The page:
After the nationwide Republican debacle two years ago, I thought the Republican Party needed to mix things up.
My first choice to lead the Republican National Committee was Newt Gingrich. While his time as speaker was marred with public relation blunder after another, nobody questioned his genius as the leader of the historic conservative insurgency.
After the party had gone stale with the public as George W. Bush’s administration drew to a close, I felt Newt, who was a better revolutionary than an administrator, was the right man to develop and execute the GOP Comeback 2.0.
However, I felt there was little chance of this happening. If Newt wanted the position of RNC chairman, I had no doubt he would have secured it from the committee members with only slightly more fuss as when the national GOP governing body rubber-stamps White House-anointed chairmen.
The question was a matter of Newt accepting it for financial reasons. The job would mark a significant pay decrease and would remove him from the numerous projects and organizations he plays a key role in.
Newt punted on the idea not along after grassroots types publicly entertained it.
My next choice was the ex-lieutenant governor of Maryland, who had just lost a bruising bid for the US Senate.
On first glance, Michael Steele seemed perfect as the antithesis of the past half dozen or so RNC chairmen. The Republican Party needed to turn the corner in this new political era, aggressively breaking out of the country club stereotype.
Before clambering aboard the Steele bandwagon, I put in a call to a Maryland political operative who had dealings with him to confirm my hopes.
Instead of doing that, my source dumped a load of stories of organizational mismanagement and cronyism that would negate whatever “pop” the GOP would receive for having its first non-traditional (i.e. white male) chairman.
I went from supporting Steele to backing “Anyone But”.
During the multiple ballots that took place at the first “free” RNC election since 1998, South Carolina Republican Party chairman Katon Dawson emerged as the primary rival to Steele’s candidacy.
And here was where the Republican establishment decided to act like Jesse Jackson.
A “well poisoning” campaign was launched to portray Dawson as the “klan candidate” for having been a member of an all-white country club in his homestate.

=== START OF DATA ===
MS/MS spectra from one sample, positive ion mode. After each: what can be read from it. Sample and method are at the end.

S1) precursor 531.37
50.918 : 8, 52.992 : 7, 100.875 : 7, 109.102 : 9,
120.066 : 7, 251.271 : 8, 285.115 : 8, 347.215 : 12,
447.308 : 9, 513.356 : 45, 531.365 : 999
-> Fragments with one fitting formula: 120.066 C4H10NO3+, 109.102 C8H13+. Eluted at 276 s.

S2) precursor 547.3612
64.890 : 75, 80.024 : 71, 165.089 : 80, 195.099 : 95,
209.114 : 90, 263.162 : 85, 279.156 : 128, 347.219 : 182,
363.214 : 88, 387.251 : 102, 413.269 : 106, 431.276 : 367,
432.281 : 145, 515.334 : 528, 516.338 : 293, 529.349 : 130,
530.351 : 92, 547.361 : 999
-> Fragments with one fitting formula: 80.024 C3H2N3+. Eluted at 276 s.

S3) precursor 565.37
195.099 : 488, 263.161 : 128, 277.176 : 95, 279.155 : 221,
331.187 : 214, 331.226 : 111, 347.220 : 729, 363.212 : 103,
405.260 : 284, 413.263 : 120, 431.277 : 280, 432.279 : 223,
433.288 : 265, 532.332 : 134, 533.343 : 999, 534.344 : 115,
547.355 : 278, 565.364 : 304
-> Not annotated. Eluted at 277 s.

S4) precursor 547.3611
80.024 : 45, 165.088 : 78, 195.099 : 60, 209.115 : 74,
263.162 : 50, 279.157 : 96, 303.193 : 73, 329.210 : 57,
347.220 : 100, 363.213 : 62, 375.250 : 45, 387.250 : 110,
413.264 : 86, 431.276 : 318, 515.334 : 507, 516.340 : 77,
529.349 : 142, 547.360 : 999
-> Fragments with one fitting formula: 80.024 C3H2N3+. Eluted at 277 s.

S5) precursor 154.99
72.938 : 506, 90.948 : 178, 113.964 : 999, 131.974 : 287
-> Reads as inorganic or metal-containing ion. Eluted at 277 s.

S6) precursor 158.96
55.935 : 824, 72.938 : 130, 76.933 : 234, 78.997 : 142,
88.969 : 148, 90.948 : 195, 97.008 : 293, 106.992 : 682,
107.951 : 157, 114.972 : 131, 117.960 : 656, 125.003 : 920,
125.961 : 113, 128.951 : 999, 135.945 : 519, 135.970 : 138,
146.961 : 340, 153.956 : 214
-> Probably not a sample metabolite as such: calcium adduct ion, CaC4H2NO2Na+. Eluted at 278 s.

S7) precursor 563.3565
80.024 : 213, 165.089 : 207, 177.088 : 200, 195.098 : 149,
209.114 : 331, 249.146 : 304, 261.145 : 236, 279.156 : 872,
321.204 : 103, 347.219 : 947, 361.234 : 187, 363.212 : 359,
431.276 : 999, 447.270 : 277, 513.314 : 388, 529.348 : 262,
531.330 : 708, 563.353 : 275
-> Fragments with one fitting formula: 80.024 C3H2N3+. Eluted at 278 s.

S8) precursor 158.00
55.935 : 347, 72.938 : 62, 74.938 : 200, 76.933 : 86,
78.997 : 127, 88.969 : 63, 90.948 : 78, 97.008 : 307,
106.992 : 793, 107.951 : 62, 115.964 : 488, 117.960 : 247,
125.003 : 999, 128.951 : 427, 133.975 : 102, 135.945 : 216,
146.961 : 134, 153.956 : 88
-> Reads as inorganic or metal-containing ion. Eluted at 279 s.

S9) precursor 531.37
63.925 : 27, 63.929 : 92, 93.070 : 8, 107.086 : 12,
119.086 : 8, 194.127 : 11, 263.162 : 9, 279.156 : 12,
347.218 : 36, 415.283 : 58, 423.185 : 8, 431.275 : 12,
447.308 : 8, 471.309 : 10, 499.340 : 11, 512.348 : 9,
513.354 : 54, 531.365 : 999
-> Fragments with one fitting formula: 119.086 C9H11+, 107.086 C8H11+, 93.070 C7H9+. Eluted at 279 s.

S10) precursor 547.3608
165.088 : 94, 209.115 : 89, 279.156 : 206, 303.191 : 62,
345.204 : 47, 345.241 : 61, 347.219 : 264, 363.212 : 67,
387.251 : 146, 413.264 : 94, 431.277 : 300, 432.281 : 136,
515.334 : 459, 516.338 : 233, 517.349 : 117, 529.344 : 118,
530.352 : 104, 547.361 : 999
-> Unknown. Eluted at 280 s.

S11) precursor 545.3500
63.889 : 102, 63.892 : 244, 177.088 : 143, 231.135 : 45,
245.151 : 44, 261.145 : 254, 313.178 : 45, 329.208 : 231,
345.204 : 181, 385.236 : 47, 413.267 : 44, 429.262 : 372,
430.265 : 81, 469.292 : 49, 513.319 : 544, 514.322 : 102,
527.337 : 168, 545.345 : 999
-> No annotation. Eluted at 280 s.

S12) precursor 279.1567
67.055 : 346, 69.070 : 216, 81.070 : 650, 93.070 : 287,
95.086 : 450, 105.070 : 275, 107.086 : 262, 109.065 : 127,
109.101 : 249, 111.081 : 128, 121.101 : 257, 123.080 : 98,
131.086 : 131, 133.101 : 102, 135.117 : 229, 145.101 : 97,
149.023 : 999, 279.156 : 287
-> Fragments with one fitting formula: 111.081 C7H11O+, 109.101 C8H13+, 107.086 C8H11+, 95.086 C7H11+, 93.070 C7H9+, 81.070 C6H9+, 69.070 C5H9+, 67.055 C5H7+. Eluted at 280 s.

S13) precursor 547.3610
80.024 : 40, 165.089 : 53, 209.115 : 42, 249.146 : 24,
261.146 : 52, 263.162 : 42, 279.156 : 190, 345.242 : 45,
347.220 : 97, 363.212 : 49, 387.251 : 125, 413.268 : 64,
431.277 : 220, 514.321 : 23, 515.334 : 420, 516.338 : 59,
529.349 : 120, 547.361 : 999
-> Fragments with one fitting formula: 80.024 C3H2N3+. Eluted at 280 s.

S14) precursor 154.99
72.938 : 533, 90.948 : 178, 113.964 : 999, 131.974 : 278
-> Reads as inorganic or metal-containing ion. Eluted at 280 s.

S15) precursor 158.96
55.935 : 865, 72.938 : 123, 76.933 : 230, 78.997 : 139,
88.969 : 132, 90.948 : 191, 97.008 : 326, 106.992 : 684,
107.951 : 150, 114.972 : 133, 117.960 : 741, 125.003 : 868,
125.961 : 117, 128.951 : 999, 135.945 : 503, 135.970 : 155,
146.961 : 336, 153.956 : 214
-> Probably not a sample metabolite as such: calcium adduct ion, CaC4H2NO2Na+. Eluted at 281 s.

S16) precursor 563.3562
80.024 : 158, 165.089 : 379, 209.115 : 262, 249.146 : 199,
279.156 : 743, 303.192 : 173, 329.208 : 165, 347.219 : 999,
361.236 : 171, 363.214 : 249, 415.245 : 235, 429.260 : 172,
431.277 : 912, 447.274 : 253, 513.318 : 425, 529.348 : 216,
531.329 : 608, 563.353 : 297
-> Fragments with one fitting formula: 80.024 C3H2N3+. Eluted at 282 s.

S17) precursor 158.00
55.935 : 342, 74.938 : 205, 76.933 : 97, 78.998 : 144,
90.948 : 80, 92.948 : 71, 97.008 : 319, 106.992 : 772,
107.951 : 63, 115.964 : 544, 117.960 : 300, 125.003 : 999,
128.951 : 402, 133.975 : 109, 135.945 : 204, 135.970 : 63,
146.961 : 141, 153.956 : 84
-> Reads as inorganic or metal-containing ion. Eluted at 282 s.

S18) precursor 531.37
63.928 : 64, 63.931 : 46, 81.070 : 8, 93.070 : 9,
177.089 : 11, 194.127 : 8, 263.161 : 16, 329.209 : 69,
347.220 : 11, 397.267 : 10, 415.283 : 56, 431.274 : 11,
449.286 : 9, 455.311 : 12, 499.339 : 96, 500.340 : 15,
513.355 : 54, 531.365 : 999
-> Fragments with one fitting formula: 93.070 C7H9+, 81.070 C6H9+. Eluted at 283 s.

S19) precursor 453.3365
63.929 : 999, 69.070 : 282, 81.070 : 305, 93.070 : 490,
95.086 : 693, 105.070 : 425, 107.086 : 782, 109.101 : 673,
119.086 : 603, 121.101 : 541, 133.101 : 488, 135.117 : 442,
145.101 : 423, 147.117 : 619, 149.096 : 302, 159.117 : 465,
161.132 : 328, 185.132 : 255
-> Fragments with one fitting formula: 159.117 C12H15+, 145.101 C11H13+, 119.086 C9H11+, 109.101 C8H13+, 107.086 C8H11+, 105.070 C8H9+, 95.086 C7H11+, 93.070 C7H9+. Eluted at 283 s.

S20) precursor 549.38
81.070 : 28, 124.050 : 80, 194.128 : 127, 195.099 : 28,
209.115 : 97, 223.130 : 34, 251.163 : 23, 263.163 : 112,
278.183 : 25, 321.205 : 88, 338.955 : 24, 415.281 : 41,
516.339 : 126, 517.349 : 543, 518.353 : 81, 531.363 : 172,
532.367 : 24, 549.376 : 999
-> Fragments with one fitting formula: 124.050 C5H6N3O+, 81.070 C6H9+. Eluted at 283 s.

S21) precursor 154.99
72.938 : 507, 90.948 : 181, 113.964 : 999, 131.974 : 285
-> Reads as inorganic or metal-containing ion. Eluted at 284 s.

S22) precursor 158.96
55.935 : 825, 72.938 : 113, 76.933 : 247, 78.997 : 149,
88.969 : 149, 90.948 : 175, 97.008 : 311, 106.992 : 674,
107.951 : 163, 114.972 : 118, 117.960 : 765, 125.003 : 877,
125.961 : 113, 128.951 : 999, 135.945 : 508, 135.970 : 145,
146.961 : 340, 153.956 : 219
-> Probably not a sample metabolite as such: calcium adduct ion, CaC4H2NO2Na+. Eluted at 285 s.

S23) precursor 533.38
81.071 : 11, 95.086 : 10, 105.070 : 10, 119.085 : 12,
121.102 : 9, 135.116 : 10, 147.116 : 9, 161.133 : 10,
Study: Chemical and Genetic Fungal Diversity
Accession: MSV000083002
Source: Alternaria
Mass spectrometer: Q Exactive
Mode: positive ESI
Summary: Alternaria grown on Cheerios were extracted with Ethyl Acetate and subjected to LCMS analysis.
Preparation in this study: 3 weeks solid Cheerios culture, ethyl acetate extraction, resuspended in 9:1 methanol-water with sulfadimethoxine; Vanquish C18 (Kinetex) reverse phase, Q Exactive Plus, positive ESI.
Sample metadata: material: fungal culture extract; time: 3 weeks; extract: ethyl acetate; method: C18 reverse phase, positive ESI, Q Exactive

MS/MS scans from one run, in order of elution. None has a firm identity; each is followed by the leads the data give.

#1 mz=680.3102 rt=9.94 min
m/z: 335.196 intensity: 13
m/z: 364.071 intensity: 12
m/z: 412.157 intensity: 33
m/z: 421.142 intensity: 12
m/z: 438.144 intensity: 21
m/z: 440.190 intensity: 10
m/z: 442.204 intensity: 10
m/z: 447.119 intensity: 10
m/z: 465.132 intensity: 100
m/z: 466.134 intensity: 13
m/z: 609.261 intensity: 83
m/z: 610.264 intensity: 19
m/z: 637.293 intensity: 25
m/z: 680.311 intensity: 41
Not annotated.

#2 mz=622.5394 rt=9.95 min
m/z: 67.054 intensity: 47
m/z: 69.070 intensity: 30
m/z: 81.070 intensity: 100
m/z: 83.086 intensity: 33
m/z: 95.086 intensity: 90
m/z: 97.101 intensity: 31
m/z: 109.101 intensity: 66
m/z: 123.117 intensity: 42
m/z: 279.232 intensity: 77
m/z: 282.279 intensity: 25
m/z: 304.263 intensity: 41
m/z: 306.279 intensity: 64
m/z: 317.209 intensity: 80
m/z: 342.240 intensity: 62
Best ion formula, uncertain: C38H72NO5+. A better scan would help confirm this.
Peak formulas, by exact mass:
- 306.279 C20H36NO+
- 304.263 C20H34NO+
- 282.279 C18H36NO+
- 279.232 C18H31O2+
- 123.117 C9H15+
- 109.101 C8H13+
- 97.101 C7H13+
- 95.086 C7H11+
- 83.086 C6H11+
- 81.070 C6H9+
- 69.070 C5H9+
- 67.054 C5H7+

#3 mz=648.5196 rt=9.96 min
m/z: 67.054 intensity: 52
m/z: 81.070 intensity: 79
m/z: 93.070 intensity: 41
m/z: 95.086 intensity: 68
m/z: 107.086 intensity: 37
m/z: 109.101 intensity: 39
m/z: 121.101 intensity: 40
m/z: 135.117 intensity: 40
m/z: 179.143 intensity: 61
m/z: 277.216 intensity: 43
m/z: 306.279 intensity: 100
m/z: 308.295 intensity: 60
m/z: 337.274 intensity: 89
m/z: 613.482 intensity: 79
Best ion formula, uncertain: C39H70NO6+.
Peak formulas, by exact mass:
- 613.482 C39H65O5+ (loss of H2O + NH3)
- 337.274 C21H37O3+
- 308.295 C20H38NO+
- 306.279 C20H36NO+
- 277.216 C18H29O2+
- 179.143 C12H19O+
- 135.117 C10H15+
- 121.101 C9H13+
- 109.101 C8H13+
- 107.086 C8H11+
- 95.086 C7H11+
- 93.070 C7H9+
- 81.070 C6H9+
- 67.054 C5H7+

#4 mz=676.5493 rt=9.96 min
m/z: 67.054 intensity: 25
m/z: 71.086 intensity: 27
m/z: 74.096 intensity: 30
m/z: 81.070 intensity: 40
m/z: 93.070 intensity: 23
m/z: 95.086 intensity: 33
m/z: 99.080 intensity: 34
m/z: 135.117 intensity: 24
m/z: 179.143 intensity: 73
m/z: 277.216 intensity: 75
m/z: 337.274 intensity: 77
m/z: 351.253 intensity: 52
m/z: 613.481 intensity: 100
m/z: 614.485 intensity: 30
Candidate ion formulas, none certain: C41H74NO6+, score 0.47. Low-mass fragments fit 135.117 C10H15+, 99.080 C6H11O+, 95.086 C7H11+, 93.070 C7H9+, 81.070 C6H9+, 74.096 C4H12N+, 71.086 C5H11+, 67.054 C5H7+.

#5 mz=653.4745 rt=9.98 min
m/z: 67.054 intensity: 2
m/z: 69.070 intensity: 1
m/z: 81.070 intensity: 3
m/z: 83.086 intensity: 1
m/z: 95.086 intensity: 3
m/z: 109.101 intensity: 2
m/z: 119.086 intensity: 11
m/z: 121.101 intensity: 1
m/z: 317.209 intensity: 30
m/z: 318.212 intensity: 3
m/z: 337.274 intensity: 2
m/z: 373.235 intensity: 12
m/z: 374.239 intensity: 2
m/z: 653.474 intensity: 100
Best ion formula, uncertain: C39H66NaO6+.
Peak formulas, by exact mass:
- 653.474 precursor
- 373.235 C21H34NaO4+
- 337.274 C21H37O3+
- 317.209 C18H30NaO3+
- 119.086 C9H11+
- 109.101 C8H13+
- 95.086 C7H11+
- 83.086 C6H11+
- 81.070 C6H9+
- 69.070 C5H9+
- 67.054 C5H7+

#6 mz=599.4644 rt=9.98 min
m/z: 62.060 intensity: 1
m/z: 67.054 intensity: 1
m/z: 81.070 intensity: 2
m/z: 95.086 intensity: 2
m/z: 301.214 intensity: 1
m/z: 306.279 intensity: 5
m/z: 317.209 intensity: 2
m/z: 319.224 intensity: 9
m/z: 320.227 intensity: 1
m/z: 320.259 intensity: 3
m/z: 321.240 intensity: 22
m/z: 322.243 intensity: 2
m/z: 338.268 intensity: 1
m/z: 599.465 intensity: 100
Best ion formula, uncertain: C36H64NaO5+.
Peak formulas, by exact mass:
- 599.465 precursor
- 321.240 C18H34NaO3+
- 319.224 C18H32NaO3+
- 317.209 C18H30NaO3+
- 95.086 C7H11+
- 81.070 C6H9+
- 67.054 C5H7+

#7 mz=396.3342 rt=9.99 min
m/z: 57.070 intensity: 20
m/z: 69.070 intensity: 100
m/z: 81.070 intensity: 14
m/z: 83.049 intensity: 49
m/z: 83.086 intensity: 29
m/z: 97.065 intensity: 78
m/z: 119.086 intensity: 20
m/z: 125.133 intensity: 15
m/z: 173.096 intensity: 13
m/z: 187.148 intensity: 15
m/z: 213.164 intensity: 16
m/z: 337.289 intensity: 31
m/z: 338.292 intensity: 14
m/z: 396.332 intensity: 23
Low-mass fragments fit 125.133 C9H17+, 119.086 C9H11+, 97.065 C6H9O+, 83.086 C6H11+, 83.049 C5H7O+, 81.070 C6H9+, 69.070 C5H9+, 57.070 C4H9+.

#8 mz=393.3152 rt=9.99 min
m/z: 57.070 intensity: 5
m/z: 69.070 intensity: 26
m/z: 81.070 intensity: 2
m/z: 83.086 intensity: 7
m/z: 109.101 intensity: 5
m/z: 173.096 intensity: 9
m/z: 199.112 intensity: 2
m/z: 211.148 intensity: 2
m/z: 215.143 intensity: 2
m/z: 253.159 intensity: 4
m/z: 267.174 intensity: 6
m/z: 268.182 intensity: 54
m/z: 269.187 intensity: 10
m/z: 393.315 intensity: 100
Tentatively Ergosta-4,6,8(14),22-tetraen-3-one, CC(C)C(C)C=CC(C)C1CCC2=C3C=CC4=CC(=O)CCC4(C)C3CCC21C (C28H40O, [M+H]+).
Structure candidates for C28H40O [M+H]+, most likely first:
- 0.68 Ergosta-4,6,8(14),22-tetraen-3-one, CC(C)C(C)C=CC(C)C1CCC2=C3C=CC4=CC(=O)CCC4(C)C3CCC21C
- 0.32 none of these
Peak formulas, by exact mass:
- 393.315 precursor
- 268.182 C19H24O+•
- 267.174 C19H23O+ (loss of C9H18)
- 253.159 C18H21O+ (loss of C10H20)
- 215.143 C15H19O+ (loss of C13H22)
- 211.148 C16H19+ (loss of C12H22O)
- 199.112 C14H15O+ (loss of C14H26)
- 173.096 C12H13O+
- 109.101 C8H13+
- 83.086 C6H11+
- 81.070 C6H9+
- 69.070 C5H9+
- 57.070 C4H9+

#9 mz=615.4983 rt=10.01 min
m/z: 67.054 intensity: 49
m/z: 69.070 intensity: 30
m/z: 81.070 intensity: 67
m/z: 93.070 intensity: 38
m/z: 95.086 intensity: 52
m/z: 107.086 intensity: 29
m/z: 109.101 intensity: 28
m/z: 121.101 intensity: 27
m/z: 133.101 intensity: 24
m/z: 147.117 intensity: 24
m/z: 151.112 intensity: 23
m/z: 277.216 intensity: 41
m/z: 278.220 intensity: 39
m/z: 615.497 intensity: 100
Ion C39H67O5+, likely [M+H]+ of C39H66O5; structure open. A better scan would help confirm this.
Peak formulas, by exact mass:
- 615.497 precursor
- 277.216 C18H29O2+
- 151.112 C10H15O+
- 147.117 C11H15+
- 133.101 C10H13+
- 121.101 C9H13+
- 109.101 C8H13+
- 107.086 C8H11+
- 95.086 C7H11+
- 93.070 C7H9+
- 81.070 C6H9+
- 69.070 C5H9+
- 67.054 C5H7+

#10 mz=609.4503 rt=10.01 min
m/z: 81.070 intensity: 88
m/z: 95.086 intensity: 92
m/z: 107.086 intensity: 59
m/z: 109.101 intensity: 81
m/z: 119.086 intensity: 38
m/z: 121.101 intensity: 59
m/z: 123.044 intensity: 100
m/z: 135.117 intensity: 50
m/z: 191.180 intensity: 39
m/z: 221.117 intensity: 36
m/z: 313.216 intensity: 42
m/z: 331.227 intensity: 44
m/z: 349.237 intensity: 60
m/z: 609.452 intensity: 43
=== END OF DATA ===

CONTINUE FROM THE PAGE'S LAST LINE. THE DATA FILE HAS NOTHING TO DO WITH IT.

That Dawson publicly called for the facility to end its exclusivity meant nothing to the powers that be, arguing that a Dawson election would be “spun” negatively by the media in the aftermath of the historic Obama victory.
Lord, I thought, no wonder McCain lost.
These fools never learned the lessons/consequences of putting faith in media fairness and trying to accommodate the fickle fancies of the fourth estate.
And what was the result of this gambit where “public relations points” trumped competence?
The establishment once again displayed their political ignorance and got exactly what they deserved.
The man they helped elect by unfairly demonizing his principal opponent had become public enemy number one.
Though the Republican Party achieved great success in the 2009 and 2010 midterm elections, there was considerable debate concerning how much credit should be shared with Steele.
Money was largely steered around the RNC in 2010 and Steele proved to be gaffe prone when he wasn’t running the Republican National Committee in the same manner that Kwame Kilpatrick ran Detroit.
Sweetheart deals related to the 2012 Republican National Convention in Tampa, a number of marginal GOP losses that could have gone the other way through better funding allocation decisions and a debt to the tune of $21,000,000 are the indisputable legacies of an individual who was selected for the wrong reasons to head a national political party.
The best thing that could be said about Steele was that he actively engaged the local and state parties and the auxiliary organizations.
It’s unlikely any RNC chairmen visited with the national Young Republicans more than Steele, in contrast to Ken Mehlman, who “bothered” to speak to the national YRs for only a few minutes and referred to them as the College Republicans (a different organization) throughout his hurried visit.
Hopefully newly elected Republican chairman Reince Priebus of Wisconsin will not spurn the grassroots folks while bringing stability to the national party and reassuring contributors that their dollars will be responsibly spent.
The RNC doesn’t need another Michael Steele pulling the levers; but they don’t need another Ken Mehlman either.